Wednesday, April 1, 2020

The Path of Yoga to Deal with Viral Infections and Stress

by Ram Rao

A single strand of ribonucleic acid virus (COVID-19) changed the landscape of the world and brought it down to its knees. And people all over the world are grappling with the numerous changes and shifting priorities. No one is happy. Fear, worry, anger, rage, and depression have encapsulated mankind like never before. Everyone’s looking for the magic pill and everyone is seeking answers. But you actually do not need to wait for the magic pill. There are numerous natural interventions that provide resistance against all kinds of viral infections and may keep you safe.

Let me confess though that I am a bit skeptical of all the articles that discuss the benefits of an asana practice for dealing with the viral infection and chronic stress associated with it. True, there are manifold benefits from an asana practice and if you follow them, you may have done an excellent job of improving your health status (weight, blood pressure, cholesterol, stress level, etc.). But asana alone is not a panacea for infections and viral illnesses.

You may be practicing asanas daily but you are not immune from health issues if you continue exploding with emotional outbursts, eat an imbalanced diet, and lead a sedentary lifestyle. You will be susceptible to all sorts of health issues and that includes infection as well. To address the yogic path to deal with the virus and virus-associated health challenges, let me present some excerpts drawn from my ‘soon-to-be published’ book called Good Living Practices.

When we define ourselves as ‘human’ it includes (1) a physical body, (2) a mental body, and (3) an emotional body. While these three facets appear as independent entities, such a limiting belief is the root cause of suffering and disease according to the Yoga/Ayurveda traditions. Instead, if we believe that we are a combination of body, mind, and emotions, and work to achieve oneness of these three entities, we will be on a course toward a long, healthy, purposeful, and extraordinary life. Thus, in an era filled with wars, natural calamities, and infections, it is imperative that we keep the body, mind, and emotions in sync, functioning as one unit, and act in that manner to achieve optimal health and wellness. So what does this look alike in the present scenario where we are besieged with an unknown deadly virus? I will describe here the tools for optimal health and living that keep the body, mind, and emotions in sync.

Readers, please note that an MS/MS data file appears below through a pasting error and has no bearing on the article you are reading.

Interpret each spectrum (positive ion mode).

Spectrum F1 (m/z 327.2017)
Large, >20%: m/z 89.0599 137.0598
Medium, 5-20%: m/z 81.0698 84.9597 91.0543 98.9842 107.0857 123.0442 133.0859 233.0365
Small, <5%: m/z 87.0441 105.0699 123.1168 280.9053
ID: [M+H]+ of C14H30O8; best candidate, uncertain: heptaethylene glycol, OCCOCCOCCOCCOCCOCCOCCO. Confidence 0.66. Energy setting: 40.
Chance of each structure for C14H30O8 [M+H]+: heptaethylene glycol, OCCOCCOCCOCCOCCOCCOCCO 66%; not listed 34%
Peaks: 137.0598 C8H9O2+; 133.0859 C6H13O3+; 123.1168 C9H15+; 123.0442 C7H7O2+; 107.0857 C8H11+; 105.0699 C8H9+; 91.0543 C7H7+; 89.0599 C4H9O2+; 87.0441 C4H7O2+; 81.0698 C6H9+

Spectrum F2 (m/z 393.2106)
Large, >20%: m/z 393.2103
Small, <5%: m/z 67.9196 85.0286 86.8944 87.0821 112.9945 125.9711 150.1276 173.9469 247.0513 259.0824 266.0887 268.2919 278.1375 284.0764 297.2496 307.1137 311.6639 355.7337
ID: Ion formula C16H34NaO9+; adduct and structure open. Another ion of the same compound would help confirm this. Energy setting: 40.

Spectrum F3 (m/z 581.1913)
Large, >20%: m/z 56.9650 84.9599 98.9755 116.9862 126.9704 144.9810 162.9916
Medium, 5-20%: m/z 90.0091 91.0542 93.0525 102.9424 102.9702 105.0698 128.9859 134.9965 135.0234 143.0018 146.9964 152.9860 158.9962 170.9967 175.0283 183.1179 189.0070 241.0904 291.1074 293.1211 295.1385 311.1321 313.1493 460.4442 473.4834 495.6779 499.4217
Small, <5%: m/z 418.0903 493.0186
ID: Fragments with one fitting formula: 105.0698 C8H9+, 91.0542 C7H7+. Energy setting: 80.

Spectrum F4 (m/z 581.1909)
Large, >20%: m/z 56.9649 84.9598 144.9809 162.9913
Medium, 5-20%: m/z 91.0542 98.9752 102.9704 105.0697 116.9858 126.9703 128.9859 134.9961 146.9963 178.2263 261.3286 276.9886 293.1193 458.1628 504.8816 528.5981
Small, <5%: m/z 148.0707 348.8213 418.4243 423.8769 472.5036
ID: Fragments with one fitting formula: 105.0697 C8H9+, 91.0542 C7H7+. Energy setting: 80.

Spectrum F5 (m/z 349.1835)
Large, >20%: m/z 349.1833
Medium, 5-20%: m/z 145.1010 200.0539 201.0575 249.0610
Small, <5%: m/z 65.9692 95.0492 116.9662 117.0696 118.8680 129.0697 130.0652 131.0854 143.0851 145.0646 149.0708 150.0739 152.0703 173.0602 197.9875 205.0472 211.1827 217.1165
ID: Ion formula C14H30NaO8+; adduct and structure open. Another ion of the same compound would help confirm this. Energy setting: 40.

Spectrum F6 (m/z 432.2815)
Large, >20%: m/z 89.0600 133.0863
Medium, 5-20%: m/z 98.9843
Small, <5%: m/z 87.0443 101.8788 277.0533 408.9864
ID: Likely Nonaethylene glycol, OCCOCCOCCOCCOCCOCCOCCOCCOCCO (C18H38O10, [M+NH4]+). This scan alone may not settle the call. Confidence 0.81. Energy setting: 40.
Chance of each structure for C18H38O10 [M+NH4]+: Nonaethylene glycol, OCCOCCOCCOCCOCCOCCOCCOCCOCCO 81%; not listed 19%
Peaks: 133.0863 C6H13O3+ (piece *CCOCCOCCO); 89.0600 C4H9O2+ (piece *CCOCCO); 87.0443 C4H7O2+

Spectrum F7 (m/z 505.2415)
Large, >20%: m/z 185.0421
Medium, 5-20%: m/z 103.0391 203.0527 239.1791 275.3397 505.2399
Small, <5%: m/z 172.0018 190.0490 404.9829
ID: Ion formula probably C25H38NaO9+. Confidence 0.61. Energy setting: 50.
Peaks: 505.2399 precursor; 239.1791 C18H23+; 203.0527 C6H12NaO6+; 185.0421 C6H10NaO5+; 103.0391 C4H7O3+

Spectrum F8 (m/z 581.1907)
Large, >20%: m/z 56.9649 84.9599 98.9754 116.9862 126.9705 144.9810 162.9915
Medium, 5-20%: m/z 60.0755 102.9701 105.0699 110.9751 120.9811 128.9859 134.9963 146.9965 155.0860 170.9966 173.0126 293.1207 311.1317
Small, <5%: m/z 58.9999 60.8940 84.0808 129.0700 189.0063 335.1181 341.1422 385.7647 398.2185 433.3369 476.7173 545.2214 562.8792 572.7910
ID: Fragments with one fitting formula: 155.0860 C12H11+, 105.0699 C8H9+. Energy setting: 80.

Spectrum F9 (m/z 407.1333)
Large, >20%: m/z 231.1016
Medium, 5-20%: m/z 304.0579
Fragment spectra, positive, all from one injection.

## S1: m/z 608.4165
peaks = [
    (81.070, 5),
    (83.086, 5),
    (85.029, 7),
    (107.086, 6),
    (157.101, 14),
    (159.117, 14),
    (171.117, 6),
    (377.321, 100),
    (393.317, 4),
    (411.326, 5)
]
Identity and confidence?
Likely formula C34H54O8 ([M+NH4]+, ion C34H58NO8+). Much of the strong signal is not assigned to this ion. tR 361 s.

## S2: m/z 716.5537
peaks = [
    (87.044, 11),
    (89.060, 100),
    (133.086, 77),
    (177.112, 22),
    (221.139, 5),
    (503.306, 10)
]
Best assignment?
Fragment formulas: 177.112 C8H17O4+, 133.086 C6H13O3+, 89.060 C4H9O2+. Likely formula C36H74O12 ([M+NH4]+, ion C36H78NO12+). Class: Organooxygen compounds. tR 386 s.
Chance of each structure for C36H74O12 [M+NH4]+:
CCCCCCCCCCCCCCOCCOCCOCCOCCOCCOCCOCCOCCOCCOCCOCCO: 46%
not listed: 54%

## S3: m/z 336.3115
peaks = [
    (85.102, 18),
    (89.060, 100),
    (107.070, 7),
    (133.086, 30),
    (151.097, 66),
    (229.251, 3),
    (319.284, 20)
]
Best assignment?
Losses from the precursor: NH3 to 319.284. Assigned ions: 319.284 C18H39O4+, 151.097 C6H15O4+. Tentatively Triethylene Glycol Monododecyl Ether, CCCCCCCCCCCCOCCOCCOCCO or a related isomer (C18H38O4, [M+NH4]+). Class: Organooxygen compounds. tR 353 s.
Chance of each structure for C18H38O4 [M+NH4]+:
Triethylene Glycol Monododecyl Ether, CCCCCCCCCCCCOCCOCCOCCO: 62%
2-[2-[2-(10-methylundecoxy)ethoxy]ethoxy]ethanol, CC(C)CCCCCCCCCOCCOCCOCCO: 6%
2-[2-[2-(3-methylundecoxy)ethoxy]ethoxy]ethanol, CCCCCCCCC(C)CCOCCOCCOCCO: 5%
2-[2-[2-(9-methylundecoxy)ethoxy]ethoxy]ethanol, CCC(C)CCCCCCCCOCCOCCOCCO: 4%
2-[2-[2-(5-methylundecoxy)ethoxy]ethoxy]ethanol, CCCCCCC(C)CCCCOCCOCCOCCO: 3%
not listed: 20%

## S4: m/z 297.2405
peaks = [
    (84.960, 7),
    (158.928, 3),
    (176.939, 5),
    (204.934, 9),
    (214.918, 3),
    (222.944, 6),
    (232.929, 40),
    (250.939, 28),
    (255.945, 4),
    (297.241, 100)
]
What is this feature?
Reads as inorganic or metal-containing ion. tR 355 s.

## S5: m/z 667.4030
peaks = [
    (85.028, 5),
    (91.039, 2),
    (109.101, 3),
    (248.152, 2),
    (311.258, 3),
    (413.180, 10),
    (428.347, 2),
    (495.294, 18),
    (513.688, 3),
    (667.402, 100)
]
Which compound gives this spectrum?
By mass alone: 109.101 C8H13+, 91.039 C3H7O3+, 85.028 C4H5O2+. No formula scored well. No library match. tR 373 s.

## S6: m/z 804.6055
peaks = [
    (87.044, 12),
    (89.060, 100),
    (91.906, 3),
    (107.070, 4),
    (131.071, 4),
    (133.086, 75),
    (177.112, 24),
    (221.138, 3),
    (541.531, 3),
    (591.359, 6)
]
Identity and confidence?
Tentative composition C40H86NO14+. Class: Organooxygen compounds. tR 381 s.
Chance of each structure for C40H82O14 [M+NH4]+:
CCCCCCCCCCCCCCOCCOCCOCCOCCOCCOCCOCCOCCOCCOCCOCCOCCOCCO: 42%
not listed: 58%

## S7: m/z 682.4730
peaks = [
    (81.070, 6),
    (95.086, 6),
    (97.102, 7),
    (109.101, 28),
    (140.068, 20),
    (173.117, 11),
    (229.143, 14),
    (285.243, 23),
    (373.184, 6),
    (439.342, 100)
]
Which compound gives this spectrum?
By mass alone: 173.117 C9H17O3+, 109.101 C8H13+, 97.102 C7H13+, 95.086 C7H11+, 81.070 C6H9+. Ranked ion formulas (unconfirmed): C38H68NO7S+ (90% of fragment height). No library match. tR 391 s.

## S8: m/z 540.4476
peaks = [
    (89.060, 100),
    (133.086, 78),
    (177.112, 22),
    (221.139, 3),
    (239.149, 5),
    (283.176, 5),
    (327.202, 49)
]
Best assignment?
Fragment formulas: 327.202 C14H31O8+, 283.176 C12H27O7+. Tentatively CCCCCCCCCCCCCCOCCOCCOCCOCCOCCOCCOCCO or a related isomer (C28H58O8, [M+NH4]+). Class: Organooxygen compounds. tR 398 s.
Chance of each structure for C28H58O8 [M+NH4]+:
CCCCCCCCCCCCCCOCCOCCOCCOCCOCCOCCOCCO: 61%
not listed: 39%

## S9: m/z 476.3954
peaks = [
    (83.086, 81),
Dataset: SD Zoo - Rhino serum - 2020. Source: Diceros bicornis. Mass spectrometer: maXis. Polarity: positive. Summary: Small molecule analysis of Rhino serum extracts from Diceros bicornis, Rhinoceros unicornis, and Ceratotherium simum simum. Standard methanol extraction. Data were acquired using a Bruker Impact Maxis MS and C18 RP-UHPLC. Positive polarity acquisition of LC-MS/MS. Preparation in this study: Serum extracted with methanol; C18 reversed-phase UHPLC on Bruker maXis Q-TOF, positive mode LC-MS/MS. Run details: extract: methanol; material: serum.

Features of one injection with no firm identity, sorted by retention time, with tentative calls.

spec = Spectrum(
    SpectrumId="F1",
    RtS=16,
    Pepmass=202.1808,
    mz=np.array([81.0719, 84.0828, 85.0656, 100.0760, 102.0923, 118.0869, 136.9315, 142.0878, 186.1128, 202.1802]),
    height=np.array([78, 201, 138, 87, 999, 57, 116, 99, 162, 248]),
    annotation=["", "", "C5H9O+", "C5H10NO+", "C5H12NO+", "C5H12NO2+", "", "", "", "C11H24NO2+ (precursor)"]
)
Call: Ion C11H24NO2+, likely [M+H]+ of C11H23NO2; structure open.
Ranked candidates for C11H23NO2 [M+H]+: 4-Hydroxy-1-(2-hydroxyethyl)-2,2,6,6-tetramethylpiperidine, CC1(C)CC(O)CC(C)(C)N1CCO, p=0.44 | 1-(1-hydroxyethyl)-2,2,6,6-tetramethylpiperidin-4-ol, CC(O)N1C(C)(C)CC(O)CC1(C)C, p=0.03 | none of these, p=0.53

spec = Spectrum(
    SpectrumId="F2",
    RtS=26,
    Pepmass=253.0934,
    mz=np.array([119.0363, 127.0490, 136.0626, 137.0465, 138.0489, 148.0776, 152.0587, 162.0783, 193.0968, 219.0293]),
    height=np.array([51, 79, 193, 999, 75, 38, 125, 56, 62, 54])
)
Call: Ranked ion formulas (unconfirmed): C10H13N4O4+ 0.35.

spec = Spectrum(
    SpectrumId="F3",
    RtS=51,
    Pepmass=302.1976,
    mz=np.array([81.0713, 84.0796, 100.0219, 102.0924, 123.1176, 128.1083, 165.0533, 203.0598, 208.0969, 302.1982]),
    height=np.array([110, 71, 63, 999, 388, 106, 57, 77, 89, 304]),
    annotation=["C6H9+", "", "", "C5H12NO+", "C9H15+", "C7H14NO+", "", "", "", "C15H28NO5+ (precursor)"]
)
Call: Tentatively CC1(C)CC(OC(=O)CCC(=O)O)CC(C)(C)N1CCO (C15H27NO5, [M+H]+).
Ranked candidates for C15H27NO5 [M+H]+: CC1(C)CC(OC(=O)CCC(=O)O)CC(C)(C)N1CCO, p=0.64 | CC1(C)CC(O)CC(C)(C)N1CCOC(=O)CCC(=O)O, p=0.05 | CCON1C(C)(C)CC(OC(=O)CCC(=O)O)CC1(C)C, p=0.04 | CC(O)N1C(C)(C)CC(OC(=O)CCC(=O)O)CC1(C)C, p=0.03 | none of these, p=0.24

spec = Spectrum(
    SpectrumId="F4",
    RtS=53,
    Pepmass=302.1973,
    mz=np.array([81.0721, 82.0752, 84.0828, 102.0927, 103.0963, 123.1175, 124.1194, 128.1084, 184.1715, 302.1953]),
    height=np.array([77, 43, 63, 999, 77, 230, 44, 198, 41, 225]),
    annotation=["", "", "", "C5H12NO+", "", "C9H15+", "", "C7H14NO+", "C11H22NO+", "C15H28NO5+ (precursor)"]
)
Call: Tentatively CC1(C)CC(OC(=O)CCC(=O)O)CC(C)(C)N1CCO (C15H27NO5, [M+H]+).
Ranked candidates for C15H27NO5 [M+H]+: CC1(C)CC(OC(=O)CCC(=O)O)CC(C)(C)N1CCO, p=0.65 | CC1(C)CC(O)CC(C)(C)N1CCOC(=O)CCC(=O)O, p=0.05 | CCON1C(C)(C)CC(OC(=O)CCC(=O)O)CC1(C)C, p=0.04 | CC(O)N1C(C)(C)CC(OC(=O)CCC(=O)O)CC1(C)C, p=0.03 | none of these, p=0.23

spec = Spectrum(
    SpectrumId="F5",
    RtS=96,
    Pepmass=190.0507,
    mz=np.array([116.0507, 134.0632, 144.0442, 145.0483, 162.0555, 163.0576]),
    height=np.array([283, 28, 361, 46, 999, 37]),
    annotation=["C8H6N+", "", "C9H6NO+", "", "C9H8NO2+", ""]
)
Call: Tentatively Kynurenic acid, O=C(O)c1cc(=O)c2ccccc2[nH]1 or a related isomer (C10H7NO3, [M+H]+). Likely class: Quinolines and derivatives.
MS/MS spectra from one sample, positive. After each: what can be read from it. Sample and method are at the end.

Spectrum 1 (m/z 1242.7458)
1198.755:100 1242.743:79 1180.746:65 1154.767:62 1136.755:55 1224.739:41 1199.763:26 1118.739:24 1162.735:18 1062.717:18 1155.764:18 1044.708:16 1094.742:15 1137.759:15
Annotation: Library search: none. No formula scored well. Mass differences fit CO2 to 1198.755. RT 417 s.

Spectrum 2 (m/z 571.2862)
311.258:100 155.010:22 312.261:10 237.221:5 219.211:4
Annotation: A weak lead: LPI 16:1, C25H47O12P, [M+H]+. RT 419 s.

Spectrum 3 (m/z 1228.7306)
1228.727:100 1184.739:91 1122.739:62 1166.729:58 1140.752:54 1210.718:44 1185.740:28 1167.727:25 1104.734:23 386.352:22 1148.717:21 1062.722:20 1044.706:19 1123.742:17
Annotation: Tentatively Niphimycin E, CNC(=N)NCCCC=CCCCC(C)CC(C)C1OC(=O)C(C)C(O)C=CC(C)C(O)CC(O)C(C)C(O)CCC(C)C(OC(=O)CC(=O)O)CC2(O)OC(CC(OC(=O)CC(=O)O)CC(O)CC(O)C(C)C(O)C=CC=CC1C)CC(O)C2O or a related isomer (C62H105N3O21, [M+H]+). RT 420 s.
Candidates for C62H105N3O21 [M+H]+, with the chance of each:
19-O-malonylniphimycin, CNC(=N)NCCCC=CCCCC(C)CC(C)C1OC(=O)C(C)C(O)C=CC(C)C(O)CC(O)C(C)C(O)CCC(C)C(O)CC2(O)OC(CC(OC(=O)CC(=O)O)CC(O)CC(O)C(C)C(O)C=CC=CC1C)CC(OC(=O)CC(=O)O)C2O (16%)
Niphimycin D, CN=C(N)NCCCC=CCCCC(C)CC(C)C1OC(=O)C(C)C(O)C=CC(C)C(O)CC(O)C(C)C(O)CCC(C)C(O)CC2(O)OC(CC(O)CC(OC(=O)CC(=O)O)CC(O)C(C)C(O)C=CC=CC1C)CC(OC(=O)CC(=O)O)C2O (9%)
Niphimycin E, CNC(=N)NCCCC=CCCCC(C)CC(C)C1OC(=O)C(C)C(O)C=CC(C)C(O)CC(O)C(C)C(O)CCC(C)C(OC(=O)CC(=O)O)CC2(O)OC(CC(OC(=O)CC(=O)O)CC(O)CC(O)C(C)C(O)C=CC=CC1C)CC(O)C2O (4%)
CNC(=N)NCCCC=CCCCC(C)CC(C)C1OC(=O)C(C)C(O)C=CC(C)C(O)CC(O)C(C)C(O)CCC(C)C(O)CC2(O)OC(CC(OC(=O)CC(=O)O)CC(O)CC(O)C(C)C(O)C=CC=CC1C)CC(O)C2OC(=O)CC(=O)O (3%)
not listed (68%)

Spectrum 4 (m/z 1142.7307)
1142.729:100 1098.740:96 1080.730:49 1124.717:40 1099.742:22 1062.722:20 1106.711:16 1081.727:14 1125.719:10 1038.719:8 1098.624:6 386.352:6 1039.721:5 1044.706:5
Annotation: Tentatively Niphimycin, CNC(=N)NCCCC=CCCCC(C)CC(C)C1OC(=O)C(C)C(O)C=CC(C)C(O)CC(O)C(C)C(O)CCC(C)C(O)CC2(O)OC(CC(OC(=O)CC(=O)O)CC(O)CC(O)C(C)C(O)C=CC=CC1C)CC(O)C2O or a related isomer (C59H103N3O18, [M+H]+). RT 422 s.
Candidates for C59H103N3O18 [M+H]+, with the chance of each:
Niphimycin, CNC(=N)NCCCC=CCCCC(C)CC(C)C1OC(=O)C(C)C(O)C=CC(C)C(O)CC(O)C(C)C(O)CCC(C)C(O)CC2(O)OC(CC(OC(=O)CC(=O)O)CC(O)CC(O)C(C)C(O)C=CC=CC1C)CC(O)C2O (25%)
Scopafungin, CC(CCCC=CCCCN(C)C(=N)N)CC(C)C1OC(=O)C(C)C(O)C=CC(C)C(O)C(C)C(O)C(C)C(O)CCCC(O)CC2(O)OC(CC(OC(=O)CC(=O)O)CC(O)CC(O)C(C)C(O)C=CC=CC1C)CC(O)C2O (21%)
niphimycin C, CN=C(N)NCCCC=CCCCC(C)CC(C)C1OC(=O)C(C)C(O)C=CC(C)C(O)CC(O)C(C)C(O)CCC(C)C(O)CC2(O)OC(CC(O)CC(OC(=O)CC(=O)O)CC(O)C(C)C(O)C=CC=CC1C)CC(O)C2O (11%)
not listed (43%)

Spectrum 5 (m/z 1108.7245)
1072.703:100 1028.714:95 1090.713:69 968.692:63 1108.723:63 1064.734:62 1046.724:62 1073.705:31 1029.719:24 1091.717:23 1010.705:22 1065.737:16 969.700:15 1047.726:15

Physical Body. Good physical practices include mindful eating, physical exercise, and regular tuning of the body to nurture one’s physical health. The principles of good physical practices can be found in three of the eight limbs of Yoga philosophy: the Yamas (moral injunctions), Niyamas (moral observances), and Pratyahara (managing the senses). Let me just say that combining good physical practices with a daily practice of asana will nourish all the organs and body systems and help to gain strength and may improve immunity. People who incorporate these practices are more stable physically and likely to feel energetic, empowered, and positive about their direction in life.

Mental Body. Good mental practices are about strengthening brain structure and function, and this is achieved through good quality sleep, mental training, and selfless service. According to Yoga/Ayurveda, inculcating and putting into practice the principles of Yama (moral injunctions), Niyama (moral observances), Asana (poses), Pratyahara (management of senses), Pranayama (breath practice), Dharana (focus), Dhyana (meditation), and Karma yoga (selfless-action or selfless service) will lower the risk of acute and chronic health problems, reduce stress, improve sleep and mood, enhance mental clarity, and help an individual to make wise decisions. A clear mind is not affected by stress and produces a healthy body, thus creating a greater connection with one's own pure, essential nature.